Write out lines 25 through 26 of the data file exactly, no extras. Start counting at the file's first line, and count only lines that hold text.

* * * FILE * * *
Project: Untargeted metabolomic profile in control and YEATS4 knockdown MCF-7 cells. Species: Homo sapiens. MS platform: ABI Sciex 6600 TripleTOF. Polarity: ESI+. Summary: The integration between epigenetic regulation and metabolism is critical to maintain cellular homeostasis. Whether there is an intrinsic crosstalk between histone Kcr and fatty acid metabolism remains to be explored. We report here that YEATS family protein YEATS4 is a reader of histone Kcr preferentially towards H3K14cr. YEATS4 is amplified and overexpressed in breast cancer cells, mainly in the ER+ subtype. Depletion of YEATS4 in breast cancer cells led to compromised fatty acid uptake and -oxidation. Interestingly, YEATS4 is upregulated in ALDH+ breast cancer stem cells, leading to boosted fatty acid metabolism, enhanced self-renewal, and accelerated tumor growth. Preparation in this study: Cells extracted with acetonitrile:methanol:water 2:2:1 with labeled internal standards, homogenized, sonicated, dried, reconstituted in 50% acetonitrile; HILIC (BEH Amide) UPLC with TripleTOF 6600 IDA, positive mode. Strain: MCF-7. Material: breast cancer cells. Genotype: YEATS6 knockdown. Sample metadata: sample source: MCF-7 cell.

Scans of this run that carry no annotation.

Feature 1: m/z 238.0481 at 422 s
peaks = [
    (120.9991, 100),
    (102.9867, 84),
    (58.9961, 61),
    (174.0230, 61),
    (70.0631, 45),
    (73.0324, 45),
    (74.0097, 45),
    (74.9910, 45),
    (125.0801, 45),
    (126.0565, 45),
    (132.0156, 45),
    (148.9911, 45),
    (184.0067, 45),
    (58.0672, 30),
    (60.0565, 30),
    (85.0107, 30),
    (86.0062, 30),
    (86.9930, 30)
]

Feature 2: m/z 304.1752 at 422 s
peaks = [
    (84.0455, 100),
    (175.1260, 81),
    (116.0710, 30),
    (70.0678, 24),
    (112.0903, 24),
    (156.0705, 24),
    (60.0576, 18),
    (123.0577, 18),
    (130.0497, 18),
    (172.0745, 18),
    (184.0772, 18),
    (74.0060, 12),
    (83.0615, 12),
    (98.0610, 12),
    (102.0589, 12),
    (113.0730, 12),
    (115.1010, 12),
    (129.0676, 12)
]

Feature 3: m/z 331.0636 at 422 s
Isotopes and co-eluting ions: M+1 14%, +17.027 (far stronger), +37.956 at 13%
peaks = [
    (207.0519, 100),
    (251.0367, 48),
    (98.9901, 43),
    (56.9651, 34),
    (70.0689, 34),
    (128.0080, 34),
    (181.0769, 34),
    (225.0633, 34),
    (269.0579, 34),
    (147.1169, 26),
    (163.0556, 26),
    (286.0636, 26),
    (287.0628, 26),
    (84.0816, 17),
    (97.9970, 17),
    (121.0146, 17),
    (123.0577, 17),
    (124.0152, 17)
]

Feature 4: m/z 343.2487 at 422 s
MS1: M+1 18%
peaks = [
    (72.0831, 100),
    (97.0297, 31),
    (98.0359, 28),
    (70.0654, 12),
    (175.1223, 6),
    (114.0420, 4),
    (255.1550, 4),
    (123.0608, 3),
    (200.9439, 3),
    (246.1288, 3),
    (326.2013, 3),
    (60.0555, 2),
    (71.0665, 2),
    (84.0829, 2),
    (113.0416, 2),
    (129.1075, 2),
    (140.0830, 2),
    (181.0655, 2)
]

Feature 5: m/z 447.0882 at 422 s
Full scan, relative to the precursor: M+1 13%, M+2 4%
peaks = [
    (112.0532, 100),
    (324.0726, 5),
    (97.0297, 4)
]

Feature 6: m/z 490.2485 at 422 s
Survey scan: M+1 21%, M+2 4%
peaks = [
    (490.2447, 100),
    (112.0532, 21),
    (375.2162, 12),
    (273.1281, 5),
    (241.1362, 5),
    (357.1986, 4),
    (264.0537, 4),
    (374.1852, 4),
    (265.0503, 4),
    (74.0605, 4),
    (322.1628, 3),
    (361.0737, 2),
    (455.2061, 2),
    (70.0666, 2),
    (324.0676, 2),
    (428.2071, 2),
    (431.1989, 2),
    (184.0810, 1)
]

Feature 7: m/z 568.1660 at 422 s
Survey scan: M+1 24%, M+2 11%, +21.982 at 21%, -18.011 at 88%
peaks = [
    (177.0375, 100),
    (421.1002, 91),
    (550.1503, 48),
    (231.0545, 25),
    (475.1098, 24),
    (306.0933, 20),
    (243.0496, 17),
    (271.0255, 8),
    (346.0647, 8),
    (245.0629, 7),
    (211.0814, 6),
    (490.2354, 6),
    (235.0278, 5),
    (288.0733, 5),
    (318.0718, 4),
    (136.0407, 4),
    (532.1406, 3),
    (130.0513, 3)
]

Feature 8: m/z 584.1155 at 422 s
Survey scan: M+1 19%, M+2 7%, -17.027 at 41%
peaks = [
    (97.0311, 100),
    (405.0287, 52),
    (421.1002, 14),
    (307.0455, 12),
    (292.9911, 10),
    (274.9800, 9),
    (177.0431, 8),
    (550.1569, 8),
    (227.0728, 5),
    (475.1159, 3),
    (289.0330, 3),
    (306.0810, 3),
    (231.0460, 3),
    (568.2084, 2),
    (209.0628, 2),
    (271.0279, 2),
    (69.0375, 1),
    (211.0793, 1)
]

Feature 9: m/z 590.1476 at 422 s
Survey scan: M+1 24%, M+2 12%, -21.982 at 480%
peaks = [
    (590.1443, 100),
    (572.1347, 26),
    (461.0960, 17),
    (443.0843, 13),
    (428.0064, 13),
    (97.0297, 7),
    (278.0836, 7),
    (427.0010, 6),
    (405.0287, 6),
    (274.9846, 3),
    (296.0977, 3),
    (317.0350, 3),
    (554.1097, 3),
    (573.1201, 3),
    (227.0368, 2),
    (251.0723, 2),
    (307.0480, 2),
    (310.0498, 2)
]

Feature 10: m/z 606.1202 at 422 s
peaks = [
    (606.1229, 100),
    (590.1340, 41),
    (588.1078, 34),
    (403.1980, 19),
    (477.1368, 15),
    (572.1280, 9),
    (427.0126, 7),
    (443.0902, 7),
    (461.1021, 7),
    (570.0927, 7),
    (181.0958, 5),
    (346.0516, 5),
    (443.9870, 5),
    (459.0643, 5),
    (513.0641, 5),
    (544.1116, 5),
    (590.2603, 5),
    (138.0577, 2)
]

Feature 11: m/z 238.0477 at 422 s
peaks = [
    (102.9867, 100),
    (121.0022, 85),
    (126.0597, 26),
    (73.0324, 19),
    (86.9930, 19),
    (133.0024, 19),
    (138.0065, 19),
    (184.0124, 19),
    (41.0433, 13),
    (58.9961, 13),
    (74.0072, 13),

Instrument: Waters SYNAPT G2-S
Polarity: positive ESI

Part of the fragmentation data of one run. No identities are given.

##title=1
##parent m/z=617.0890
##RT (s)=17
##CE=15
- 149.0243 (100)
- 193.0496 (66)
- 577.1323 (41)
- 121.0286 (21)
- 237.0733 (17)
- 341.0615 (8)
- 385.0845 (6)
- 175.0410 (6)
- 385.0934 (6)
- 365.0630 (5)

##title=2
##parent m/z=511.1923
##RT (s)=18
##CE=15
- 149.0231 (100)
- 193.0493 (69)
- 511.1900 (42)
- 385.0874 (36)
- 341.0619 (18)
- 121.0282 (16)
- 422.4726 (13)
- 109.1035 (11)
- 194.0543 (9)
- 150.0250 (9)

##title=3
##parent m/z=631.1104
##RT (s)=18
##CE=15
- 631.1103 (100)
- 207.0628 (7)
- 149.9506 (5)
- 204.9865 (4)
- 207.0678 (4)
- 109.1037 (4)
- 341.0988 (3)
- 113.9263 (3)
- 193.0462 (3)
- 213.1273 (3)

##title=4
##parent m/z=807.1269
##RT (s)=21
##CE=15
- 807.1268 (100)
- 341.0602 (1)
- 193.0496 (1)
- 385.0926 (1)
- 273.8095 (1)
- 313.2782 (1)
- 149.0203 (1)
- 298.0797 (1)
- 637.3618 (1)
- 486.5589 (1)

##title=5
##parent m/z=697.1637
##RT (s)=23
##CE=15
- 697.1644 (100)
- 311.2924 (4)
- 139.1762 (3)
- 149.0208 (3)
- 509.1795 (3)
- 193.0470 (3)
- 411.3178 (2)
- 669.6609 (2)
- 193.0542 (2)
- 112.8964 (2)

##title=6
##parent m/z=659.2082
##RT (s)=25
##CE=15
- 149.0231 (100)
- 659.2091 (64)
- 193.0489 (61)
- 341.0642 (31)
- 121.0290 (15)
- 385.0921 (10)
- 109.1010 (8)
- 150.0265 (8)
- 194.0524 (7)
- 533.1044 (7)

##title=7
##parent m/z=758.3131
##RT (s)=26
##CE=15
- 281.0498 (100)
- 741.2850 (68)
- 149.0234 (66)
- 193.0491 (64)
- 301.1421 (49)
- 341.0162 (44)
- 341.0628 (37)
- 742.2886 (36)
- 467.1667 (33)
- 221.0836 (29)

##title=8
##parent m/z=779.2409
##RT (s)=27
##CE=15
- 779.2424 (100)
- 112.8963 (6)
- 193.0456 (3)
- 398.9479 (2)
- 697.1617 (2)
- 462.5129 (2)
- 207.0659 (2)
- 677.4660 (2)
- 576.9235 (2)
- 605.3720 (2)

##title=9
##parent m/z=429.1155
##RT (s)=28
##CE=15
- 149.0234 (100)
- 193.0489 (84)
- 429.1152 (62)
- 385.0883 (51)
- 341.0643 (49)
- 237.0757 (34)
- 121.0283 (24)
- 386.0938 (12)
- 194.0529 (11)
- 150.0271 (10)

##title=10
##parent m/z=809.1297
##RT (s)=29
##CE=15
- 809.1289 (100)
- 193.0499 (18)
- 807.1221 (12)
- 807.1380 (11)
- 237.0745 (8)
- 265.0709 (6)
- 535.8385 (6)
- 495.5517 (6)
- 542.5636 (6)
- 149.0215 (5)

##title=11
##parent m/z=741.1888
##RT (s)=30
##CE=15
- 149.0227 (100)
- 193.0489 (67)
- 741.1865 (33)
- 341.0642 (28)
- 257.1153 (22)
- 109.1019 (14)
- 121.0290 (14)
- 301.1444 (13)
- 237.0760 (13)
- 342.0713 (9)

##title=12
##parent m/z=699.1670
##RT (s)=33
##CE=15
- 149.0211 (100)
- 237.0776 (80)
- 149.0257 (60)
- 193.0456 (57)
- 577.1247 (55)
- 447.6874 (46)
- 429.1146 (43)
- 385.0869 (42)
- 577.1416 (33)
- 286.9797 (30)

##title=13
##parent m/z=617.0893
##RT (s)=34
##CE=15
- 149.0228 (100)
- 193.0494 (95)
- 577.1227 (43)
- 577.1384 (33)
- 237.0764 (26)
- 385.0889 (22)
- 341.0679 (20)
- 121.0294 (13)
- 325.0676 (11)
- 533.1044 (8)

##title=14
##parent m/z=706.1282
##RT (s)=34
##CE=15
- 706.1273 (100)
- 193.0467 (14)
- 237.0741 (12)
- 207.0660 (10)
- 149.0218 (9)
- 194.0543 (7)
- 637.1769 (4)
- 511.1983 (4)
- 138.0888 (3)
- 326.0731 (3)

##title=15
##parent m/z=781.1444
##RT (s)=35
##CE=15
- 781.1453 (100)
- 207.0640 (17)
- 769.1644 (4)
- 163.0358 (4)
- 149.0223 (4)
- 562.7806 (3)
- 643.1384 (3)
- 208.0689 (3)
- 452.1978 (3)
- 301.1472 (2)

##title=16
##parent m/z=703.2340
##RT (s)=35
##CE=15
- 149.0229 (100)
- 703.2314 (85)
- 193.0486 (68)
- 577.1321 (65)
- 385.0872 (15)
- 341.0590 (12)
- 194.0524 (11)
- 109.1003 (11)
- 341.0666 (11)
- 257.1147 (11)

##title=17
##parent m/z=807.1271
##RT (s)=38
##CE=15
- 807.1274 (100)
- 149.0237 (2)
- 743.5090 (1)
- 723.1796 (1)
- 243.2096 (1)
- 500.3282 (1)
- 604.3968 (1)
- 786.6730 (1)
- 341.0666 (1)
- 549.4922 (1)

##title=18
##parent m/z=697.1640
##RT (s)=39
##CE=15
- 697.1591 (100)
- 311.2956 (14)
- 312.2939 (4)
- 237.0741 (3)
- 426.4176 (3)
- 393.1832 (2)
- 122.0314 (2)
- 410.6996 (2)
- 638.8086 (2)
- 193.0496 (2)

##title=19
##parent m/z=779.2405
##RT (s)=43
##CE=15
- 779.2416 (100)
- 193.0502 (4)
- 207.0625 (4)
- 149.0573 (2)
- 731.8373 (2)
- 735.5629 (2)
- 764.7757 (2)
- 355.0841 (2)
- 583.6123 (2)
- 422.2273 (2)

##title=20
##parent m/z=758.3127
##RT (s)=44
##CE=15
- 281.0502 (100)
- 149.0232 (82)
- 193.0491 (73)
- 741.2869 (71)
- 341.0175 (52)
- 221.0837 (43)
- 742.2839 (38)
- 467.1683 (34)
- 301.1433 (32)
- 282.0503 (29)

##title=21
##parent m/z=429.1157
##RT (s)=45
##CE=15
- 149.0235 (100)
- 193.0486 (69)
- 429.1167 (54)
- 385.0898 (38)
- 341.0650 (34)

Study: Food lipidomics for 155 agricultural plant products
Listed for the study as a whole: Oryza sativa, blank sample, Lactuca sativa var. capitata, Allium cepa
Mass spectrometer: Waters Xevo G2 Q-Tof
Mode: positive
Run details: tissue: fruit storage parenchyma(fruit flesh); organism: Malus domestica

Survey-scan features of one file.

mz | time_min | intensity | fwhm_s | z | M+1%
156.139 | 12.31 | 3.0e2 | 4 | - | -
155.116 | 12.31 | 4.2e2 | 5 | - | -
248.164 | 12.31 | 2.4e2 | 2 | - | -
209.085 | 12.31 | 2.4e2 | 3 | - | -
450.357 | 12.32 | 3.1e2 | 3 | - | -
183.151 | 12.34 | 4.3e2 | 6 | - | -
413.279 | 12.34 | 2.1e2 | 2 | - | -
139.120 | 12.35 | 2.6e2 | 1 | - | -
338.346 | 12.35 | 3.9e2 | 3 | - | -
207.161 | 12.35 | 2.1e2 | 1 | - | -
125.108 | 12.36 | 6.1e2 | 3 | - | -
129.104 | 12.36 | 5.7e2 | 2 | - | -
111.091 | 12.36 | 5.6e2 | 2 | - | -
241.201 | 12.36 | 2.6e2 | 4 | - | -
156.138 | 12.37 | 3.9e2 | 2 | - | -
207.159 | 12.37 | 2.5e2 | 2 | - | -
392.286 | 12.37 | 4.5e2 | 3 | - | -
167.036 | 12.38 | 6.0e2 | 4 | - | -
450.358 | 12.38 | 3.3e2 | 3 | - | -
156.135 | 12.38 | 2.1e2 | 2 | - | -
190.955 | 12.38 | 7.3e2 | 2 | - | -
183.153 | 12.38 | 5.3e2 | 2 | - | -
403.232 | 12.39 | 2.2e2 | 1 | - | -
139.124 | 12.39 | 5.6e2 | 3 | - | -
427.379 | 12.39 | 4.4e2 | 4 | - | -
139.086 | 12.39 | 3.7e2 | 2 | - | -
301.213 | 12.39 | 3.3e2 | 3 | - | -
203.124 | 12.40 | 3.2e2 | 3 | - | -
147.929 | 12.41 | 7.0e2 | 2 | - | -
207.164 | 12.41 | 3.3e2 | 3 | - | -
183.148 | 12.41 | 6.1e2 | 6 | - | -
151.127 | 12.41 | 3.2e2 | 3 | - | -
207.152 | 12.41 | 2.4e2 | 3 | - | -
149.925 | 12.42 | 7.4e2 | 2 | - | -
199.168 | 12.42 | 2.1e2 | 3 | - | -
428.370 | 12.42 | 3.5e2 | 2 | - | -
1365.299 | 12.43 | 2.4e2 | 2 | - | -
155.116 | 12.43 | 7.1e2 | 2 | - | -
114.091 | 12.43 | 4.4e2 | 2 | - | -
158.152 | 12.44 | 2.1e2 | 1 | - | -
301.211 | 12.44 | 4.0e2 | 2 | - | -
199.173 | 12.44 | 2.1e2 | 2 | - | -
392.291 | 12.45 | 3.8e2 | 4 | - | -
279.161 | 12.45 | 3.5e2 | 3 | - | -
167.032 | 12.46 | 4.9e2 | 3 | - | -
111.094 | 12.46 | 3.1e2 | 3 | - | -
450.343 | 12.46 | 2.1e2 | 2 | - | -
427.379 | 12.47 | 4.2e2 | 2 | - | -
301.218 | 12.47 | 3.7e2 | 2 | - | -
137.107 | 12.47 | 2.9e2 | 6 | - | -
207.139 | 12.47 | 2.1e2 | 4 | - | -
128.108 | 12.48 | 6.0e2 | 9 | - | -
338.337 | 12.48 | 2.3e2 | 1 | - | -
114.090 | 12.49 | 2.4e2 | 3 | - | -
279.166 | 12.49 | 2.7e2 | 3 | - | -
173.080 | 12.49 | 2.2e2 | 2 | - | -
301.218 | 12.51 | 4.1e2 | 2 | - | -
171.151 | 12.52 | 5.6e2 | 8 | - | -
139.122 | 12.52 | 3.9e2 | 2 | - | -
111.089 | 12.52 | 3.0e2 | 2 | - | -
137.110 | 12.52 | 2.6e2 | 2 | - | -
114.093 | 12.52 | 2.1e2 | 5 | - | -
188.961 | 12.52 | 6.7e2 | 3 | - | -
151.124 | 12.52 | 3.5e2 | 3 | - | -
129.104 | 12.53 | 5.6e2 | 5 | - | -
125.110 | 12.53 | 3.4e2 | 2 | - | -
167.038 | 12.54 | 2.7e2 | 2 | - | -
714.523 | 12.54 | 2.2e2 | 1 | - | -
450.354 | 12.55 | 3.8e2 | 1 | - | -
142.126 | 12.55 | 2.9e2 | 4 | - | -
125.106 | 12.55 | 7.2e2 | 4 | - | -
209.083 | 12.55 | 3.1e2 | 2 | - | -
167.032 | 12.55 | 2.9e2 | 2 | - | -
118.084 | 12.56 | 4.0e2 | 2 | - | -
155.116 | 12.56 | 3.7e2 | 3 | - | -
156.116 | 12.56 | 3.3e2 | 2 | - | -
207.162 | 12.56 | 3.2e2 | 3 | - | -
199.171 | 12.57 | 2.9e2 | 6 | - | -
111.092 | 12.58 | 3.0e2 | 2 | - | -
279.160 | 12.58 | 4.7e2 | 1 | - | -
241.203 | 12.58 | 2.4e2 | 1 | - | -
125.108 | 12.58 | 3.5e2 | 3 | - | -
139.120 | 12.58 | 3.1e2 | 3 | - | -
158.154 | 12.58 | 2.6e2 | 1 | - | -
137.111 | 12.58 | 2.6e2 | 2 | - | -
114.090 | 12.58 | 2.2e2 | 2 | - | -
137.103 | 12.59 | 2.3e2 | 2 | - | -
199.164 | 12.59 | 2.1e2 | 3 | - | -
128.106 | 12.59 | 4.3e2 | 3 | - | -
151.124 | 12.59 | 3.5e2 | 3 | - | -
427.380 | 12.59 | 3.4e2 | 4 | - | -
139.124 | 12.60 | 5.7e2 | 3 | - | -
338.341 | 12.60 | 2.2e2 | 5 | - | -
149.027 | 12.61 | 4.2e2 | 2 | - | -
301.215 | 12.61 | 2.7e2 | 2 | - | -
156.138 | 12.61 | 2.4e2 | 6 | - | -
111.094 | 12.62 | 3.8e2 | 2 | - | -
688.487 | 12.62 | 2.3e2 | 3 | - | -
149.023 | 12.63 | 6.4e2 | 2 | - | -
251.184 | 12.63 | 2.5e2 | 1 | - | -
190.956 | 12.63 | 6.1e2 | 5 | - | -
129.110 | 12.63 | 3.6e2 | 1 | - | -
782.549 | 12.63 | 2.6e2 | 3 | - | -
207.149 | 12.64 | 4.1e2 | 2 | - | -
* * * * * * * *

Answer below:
peaks = [
    (84.0455, 100),